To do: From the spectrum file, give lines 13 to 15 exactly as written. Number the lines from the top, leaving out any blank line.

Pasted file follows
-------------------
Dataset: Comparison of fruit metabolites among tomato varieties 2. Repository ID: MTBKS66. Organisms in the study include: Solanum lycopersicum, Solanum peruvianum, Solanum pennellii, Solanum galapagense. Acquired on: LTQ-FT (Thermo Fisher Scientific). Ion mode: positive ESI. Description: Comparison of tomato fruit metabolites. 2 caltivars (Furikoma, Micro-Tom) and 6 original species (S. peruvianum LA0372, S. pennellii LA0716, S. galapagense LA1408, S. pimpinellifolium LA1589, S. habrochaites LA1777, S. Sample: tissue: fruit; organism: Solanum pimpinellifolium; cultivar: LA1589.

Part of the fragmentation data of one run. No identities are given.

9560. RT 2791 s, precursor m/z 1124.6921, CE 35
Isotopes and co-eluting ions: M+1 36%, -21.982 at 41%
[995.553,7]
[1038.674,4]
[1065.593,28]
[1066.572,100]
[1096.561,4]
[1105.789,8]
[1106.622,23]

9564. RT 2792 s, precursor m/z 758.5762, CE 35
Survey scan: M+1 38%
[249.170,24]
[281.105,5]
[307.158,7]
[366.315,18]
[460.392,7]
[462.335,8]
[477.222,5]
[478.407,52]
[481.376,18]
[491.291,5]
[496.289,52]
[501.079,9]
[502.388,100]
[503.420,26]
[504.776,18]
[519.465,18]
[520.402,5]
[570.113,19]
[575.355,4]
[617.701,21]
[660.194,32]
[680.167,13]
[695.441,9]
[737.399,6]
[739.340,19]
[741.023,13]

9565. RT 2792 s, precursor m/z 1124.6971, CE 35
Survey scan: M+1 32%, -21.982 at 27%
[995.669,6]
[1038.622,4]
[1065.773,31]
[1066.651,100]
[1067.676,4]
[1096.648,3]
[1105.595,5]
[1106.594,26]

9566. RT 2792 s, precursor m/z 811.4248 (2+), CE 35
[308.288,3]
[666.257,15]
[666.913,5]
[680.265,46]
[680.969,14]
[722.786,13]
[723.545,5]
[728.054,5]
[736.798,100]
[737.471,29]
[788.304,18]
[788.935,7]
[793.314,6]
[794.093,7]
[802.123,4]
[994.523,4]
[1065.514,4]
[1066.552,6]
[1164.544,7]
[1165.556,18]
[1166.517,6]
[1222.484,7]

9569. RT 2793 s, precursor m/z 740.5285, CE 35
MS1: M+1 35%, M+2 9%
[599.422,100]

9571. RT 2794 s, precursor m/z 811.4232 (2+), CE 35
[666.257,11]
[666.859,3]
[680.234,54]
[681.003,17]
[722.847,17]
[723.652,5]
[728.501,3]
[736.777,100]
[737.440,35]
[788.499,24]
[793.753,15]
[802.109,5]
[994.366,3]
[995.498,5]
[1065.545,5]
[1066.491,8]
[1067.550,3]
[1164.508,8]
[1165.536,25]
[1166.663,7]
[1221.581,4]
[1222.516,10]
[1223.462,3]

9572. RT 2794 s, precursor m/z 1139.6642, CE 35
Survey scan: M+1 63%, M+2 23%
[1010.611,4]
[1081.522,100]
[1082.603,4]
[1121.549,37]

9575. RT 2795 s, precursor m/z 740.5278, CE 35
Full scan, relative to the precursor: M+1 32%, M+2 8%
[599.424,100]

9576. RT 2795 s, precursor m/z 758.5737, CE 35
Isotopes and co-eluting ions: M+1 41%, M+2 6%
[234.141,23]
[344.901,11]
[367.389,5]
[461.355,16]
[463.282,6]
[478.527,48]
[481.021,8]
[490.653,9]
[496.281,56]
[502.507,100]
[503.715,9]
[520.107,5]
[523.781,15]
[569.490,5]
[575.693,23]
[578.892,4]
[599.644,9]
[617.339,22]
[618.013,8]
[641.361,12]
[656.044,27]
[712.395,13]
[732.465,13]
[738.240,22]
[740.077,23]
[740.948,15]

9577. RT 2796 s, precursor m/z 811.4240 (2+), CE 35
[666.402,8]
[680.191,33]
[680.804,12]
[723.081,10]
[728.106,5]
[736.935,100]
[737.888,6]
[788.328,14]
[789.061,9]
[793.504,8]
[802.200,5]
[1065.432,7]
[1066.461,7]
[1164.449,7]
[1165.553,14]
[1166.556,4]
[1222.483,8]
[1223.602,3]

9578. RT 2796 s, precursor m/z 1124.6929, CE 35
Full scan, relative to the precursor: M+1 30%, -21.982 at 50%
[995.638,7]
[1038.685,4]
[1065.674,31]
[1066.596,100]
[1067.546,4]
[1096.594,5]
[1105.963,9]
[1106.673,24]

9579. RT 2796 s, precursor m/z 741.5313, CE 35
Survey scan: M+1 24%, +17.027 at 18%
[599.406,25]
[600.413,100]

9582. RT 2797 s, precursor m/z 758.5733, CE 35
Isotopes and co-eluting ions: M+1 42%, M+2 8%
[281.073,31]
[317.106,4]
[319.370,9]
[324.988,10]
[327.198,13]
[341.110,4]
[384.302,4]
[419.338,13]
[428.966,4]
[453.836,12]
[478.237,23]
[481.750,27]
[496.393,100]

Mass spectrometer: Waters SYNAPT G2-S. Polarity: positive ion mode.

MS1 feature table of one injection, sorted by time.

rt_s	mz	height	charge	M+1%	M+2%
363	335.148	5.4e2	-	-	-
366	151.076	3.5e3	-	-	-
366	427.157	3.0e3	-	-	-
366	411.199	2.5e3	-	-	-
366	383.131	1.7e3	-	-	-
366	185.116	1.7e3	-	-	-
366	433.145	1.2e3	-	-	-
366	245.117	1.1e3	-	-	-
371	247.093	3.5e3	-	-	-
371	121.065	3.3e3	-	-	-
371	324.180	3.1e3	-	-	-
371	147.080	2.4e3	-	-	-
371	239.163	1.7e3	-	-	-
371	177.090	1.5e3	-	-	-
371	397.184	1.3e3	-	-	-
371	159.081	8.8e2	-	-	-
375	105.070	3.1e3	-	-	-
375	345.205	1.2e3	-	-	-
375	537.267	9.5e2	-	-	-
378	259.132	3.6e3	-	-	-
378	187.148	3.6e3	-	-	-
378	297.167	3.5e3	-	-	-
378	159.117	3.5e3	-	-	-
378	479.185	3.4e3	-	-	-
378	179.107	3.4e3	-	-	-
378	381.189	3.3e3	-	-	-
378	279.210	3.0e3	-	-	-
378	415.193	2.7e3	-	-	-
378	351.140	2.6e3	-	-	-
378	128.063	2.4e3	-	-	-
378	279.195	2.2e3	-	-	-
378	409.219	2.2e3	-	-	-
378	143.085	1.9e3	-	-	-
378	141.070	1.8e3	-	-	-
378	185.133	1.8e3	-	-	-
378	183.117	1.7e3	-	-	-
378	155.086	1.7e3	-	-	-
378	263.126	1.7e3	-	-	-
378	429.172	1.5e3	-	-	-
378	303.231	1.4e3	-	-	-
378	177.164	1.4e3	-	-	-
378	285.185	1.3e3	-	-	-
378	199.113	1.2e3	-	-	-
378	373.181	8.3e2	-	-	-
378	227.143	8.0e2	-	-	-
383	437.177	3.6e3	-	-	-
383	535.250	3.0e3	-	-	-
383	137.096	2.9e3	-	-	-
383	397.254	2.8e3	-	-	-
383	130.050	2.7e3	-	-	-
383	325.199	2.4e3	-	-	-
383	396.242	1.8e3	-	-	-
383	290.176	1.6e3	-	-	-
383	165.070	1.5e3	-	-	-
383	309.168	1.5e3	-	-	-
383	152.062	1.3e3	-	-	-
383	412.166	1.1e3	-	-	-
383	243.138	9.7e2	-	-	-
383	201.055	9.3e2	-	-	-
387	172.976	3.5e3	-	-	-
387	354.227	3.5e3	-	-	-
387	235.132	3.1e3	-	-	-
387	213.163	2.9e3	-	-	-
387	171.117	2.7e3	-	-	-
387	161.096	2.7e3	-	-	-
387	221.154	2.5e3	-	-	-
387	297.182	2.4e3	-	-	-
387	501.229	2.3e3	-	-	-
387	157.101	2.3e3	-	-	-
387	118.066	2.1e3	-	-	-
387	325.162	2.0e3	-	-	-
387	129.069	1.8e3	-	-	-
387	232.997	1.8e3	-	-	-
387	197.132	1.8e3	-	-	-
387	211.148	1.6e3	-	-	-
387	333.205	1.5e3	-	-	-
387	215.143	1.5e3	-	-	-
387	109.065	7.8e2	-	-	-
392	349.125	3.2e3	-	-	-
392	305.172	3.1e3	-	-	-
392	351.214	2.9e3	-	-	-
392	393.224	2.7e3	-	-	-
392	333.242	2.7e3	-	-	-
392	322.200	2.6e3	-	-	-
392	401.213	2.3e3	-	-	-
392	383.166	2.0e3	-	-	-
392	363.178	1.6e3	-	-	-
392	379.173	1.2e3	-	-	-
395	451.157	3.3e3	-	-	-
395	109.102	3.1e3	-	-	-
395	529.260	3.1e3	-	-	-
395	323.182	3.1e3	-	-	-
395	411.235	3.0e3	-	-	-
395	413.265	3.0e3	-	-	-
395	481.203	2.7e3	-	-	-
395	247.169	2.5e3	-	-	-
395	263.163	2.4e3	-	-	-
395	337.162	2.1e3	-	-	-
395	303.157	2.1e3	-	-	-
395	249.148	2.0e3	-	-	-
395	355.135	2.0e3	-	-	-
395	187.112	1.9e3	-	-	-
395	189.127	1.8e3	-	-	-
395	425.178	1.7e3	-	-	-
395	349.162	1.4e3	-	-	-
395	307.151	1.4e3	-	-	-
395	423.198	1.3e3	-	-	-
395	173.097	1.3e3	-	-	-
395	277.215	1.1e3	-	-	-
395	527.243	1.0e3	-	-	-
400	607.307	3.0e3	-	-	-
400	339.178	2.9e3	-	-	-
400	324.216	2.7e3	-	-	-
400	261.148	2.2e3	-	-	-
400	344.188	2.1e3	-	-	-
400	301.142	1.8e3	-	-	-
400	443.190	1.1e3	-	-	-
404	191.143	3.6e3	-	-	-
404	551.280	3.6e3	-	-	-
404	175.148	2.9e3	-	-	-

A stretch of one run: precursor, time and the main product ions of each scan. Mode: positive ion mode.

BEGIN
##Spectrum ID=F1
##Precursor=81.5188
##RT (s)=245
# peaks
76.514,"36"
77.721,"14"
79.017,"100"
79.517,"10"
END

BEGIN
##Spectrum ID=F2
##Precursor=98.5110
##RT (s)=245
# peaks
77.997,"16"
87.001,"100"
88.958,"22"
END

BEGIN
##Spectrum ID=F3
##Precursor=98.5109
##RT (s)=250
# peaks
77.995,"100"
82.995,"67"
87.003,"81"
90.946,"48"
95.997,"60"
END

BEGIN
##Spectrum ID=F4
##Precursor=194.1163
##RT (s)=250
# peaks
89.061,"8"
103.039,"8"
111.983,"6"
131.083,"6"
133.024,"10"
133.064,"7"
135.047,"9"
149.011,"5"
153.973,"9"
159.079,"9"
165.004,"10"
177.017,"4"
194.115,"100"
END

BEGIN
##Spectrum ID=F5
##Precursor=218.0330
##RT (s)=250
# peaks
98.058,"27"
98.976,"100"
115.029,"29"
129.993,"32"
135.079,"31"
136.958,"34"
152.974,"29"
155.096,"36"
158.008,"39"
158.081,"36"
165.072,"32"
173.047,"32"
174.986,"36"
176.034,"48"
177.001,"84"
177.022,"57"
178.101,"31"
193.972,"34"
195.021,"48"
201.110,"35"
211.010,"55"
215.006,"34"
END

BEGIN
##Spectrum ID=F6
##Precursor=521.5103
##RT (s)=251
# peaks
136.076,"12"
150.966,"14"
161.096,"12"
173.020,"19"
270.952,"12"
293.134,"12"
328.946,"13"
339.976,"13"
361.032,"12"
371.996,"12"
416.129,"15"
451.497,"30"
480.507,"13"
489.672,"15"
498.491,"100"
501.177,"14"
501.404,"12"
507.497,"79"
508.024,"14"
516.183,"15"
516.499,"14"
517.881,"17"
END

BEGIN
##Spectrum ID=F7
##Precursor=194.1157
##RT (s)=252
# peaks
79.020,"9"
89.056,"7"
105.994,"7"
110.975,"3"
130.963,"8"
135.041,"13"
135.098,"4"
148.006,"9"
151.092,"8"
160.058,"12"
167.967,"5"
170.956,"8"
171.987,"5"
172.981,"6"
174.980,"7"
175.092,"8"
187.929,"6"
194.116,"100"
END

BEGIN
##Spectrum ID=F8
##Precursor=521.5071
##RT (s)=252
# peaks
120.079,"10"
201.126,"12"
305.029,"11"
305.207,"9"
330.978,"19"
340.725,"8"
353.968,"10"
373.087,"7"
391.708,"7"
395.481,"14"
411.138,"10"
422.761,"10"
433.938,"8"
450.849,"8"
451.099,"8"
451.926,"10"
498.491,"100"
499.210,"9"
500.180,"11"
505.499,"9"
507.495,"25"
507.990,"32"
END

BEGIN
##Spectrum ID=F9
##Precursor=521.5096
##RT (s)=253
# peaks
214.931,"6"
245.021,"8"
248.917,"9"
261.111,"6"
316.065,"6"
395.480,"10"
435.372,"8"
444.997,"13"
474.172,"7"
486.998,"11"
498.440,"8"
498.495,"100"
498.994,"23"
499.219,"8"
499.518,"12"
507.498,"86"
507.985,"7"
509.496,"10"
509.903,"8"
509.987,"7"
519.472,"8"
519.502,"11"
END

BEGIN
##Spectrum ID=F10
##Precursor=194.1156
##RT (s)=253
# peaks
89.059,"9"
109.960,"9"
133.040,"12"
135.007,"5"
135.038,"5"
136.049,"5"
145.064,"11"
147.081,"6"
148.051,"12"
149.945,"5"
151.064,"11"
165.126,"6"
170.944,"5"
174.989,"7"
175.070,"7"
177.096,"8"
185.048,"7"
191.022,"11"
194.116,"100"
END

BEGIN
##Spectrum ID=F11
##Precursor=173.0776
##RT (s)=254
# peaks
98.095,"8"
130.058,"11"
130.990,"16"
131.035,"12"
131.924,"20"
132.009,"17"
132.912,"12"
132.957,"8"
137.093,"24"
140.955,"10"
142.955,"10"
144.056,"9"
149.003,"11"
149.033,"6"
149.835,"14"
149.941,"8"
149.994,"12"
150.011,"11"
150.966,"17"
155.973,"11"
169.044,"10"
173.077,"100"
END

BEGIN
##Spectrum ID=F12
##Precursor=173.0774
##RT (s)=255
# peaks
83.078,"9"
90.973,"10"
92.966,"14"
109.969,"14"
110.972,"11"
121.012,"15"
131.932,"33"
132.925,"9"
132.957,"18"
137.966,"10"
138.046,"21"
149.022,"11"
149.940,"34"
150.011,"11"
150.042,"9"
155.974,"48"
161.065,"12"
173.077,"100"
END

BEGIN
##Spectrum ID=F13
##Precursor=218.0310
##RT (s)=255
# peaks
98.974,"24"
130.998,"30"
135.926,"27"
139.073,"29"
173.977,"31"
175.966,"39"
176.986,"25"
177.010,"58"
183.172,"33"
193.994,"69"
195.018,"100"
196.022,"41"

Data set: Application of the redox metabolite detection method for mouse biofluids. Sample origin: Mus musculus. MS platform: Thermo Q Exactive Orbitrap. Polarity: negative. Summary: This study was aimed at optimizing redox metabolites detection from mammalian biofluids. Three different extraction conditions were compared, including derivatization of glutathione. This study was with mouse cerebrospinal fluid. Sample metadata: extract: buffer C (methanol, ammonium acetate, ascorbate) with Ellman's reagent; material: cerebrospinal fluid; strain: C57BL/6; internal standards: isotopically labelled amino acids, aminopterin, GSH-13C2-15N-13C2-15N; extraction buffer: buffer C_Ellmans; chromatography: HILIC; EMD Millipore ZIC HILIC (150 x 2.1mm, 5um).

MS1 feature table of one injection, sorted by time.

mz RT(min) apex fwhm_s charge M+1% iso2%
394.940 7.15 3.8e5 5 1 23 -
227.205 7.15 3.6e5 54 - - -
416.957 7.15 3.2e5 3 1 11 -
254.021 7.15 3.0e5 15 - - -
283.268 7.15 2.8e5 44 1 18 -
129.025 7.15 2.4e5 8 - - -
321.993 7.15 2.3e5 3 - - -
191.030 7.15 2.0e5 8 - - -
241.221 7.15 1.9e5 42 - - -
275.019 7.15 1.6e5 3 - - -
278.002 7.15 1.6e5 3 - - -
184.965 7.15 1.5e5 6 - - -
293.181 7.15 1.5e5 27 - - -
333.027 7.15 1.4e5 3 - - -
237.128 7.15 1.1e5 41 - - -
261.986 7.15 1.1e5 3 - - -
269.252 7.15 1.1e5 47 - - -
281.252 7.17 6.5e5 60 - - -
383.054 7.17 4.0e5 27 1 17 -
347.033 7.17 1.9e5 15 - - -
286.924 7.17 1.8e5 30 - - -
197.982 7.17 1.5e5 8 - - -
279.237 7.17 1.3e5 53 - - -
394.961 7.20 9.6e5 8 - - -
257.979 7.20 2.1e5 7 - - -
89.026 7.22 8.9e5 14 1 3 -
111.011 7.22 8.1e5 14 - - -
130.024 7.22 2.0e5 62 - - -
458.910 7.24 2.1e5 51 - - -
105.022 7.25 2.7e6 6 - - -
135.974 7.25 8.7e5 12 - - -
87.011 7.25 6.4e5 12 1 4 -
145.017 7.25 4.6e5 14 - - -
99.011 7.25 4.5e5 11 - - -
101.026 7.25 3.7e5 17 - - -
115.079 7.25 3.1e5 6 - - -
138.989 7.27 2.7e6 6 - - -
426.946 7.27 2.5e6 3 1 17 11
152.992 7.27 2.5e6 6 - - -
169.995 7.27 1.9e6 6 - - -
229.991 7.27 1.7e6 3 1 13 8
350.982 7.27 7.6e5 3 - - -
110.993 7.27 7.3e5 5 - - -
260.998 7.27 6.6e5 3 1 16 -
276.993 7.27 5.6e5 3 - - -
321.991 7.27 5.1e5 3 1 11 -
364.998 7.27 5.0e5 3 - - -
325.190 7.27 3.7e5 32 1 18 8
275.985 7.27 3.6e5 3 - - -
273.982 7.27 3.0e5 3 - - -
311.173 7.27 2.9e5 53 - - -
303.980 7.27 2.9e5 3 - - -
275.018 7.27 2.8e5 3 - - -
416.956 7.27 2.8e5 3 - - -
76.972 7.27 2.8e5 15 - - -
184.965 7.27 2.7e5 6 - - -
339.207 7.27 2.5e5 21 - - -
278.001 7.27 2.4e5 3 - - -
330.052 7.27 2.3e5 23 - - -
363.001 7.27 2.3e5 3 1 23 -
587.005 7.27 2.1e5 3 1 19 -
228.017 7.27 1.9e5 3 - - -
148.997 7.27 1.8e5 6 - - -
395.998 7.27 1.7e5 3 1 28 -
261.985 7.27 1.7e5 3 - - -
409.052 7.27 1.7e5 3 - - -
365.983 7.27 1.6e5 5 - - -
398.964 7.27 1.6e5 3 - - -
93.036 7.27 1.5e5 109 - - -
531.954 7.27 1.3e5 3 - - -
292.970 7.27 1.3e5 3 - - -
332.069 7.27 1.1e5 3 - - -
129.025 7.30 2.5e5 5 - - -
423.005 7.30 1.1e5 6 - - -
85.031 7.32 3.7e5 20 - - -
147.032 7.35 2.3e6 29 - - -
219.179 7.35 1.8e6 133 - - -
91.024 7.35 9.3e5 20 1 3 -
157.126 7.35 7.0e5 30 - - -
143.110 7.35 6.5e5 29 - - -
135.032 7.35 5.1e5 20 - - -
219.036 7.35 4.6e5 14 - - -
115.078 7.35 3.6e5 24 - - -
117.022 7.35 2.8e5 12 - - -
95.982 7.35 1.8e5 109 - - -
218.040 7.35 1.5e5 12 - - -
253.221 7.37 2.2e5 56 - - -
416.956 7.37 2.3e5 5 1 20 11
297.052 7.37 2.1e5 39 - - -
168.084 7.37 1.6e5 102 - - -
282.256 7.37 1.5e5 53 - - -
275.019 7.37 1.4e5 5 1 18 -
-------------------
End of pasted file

Survey scan: M+1 38%
[249.170,24]
[281.105,5]